Topic: HDSPe causes BSOD Driver Verifier DMA Violation with Thunderbolt 3

Update: fixed in driver version 4.36 (HDSPe) and 2.16 (HDSPe FX), 12/09/2020, for TB3 expansion chassis - registry mod no longer necessary. For systems with TB3 to TB2 conversion read on.

This is information from this thread:

https://forum.rme-audio.de/viewtopic.ph … 30#p150430

Using a newer computer with a second or later generation Thunderbolt 3 implementation, a TB3 to TB2 adapter (Startech or Apple) and a Sonnet Echo TB2 to ExpressCard adapter, or any TB2 to PCIe chassis, Windows throws a Blue Screen Of Death with Driver Verifier DMA Violation warning.

This issue seems not present on first generation Thunderbolt 3 implementations (the Thunderbolt Control Center is also different, and the Apple adapter won't work with that hardware).

Remedy (special thanks to forum user glittle):
It seems the BSOD caused by some strange interaction (because this issue has nothing to do with DMA) of the DMA Verifier process can be disabled via a registry entry.


is set to 0x00000002(2) by default. This has to be changed to 0x00000000(0).

There is advice to change a second entry as well:


which might not be necessary (at least it wasn't on our test systems), but as it could only improve reliability there is no reason not to change it as well.

Be careful with registry modifications as these can destroy your Windows installation easily! If you feel unsure let someone do it who knows this stuff!

Matthias Carstens


Re: HDSPe causes BSOD Driver Verifier DMA Violation with Thunderbolt 3

This is current and additional information to post 1. As mentioned driver version 4.36 (HDSPe) and 2.16 (HDSPe FX) include a fix that prevents a Bluescreen crash BSOD Driver Verifier DMA Violation when booting or wakeup from sleep with later TB3 equipped computers and connected TB3 expansion chassis having one of our PCIe cards in it. The first generation of TB3 equipped computers did not show such a behaviour.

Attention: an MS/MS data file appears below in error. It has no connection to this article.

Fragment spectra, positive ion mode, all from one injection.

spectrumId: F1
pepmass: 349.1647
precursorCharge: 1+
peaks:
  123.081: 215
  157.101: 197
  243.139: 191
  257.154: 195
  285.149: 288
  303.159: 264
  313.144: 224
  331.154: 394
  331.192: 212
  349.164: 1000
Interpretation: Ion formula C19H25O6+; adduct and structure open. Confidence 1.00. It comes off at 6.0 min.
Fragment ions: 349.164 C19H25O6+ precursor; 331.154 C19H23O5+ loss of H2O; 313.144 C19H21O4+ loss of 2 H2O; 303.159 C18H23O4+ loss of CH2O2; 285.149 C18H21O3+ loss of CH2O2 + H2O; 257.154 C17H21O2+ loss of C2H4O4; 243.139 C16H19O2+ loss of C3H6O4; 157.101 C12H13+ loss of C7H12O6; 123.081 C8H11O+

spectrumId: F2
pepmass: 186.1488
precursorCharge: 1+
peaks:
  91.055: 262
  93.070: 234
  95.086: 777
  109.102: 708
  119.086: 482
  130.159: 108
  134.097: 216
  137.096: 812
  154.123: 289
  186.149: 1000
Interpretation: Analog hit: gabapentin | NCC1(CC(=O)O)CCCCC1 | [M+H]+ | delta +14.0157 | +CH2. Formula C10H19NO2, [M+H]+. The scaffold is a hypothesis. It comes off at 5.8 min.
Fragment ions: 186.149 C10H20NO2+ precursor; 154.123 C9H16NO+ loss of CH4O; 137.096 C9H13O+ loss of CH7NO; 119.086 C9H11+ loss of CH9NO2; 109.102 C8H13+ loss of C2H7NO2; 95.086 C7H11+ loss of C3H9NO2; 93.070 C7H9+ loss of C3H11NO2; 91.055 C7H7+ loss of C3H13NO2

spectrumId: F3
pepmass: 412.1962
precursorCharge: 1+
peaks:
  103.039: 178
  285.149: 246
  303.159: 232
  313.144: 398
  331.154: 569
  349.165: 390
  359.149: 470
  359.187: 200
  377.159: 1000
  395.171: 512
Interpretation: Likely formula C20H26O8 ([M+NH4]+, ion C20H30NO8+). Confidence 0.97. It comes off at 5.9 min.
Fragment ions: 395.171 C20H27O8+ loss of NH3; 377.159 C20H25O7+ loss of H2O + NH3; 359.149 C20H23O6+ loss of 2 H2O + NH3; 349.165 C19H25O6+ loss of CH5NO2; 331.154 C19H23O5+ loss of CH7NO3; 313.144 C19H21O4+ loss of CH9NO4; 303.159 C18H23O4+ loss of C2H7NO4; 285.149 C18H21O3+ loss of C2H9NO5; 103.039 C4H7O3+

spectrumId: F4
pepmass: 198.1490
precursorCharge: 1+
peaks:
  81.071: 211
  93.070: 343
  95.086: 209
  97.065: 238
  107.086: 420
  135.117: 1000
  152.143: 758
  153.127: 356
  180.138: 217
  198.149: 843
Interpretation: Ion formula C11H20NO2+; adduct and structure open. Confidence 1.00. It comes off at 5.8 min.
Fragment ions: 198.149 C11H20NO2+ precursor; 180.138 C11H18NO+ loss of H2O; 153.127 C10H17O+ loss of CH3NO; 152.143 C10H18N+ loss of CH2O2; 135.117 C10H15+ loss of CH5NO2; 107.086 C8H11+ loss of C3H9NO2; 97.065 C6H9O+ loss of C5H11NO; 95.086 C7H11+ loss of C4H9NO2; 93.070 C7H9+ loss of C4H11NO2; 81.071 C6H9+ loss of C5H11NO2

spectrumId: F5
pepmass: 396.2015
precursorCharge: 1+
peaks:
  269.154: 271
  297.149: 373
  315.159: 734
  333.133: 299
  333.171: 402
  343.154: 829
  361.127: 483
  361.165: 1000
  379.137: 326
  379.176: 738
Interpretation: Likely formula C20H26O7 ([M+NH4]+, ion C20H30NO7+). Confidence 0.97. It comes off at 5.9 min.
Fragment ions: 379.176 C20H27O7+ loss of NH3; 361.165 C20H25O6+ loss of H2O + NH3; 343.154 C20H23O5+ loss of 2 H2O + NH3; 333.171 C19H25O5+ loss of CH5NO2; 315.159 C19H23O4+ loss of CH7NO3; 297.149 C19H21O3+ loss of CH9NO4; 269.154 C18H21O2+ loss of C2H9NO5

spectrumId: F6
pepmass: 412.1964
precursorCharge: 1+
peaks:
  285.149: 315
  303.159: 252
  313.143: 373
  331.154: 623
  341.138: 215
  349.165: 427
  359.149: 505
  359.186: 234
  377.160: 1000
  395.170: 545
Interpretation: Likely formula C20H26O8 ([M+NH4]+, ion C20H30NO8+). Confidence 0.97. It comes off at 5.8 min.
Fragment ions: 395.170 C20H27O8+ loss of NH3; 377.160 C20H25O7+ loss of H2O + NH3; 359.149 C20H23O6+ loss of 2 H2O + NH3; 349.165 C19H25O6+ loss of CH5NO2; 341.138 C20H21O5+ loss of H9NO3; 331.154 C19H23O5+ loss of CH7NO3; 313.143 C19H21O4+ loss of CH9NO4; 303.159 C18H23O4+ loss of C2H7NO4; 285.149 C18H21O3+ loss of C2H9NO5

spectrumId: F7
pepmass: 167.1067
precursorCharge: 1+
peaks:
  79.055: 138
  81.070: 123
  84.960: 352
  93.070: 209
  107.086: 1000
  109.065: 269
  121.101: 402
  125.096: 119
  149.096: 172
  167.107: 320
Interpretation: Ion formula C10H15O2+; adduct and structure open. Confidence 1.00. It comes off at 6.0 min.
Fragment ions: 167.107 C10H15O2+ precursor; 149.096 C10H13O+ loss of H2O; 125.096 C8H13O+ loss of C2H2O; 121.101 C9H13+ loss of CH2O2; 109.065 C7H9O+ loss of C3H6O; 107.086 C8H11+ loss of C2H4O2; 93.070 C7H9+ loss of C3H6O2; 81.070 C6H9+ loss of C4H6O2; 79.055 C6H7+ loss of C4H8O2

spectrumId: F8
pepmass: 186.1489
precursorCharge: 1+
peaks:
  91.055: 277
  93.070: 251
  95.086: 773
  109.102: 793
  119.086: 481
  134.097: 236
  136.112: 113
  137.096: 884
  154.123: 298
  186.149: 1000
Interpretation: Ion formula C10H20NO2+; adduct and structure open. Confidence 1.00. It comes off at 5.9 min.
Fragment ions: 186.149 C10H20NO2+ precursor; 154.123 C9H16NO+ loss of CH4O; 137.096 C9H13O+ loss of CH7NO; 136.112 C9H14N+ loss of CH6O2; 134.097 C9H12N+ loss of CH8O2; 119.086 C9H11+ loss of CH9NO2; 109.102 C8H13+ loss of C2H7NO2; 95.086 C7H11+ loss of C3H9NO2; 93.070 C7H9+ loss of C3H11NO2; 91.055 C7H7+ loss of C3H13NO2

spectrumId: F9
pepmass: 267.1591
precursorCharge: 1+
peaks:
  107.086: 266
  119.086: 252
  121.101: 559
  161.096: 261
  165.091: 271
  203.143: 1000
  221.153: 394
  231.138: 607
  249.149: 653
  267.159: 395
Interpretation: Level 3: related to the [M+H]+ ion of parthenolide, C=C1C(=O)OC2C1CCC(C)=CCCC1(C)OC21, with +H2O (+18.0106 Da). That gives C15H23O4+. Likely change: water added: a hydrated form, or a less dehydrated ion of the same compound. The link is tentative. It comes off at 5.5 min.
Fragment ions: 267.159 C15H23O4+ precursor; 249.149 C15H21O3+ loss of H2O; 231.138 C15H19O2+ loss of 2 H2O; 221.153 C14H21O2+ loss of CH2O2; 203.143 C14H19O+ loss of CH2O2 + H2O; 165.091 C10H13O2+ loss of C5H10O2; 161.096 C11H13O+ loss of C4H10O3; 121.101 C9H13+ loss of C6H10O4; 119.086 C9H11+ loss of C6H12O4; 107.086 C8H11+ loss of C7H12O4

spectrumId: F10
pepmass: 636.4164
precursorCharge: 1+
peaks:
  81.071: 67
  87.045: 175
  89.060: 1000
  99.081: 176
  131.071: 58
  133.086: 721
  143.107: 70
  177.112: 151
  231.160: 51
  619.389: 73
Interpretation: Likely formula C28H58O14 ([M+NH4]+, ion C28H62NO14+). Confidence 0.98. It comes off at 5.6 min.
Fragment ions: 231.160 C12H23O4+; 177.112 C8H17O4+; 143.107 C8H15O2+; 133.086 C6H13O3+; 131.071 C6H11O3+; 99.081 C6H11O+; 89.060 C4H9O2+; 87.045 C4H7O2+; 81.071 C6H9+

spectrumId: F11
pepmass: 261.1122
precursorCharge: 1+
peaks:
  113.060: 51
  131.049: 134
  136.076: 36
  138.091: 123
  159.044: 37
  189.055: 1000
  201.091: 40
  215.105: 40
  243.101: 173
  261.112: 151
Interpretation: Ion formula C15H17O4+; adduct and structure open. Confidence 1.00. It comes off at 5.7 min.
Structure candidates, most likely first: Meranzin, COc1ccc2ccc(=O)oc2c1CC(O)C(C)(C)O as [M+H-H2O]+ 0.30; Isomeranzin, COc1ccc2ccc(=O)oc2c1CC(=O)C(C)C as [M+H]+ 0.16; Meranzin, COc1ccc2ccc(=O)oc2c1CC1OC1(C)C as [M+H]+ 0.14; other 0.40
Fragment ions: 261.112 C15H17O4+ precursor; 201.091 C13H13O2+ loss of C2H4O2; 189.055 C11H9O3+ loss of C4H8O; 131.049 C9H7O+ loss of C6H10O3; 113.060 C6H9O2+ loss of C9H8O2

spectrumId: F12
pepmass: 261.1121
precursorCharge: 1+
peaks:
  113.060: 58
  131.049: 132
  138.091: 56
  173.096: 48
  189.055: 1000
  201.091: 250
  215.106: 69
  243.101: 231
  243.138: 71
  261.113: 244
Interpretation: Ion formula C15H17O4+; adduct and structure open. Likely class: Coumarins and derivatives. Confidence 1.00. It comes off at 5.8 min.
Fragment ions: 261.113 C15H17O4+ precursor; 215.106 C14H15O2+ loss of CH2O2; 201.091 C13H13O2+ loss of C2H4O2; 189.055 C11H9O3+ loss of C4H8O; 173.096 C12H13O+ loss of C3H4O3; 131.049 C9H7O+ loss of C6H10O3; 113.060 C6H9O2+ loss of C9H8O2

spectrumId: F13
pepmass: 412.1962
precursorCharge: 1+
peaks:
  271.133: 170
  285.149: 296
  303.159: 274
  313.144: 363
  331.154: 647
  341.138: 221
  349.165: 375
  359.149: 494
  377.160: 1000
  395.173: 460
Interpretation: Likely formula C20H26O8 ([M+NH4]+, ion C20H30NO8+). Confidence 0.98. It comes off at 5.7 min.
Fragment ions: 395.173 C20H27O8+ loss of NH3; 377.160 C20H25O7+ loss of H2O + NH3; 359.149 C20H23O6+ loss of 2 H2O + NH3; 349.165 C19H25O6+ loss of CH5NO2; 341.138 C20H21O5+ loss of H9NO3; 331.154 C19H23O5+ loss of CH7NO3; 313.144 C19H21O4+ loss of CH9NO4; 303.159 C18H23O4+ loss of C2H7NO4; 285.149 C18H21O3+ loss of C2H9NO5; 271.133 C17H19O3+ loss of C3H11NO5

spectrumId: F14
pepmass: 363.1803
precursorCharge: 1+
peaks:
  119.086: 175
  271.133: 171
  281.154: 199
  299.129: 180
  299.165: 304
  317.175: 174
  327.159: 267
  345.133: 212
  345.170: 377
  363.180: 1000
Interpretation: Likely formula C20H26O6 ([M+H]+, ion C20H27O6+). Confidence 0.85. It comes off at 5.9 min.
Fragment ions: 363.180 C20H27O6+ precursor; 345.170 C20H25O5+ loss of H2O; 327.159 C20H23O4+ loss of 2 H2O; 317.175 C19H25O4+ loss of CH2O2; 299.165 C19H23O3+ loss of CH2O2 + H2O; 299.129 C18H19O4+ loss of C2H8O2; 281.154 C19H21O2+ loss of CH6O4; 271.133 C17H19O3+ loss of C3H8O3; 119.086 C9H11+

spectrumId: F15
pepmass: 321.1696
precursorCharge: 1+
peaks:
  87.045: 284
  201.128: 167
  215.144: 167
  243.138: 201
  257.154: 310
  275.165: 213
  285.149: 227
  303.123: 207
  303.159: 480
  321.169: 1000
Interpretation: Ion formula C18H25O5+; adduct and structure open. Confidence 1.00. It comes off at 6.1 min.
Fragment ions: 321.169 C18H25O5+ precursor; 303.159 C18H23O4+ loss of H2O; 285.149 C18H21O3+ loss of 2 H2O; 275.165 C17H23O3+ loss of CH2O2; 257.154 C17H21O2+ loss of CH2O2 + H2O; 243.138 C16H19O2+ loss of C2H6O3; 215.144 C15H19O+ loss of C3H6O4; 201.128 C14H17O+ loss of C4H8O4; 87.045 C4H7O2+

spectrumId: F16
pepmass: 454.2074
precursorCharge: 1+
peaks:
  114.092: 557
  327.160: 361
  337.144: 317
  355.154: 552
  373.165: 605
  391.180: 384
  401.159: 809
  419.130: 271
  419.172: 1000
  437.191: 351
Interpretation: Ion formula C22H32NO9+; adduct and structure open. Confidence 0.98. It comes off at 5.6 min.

Unfortunately this is not a final fix for any possible setup, because that BSOD can also happen outside of (means without any) RME driver. It then happens within the active Thunderbolt or PCIe driver, from Intel or Microsoft. An easily to reproduce scenario:

- use a newer TB3 equipped computer
- connect a TB3 to TB2 adapter, Startech or Apple
- connect the old Sonnet Echo Pro, TB2 to ExpressCard (or any other TB2 equipped PCIe chassis)
- insert the HDSPe ExpressCard (for Multiface etc) or the MADI ExpressCard (MADIface), or an ExpressCard for the PCIe connector of the MADIface XT: immediate crash, although no RME driver has ever been installed, and thus no DMA transfer ever happened.

The HDSPe ExpressCards can be used by updating to a true TB3 system, like using the Sonnet SE1 or a Netstor chassis etc, and an adapter card PCIe to ExpressCard (if you are lucky to still find one).

But the most easy solution ist still changing the value 2 into 0 for the PCI registry entry, as described in post 1, which works also with the Echo Pro adapter.  Just note that removing the ExpressCard without first deactivating it in the Device Manager might give you 100% CPU load on all cores, until you plug it back in again.

As summary we have to state that currently on Intel Windows machines TB3 is no longer fully compatible to TB2, unless you apply the above registry tweak.

Matthias Carstens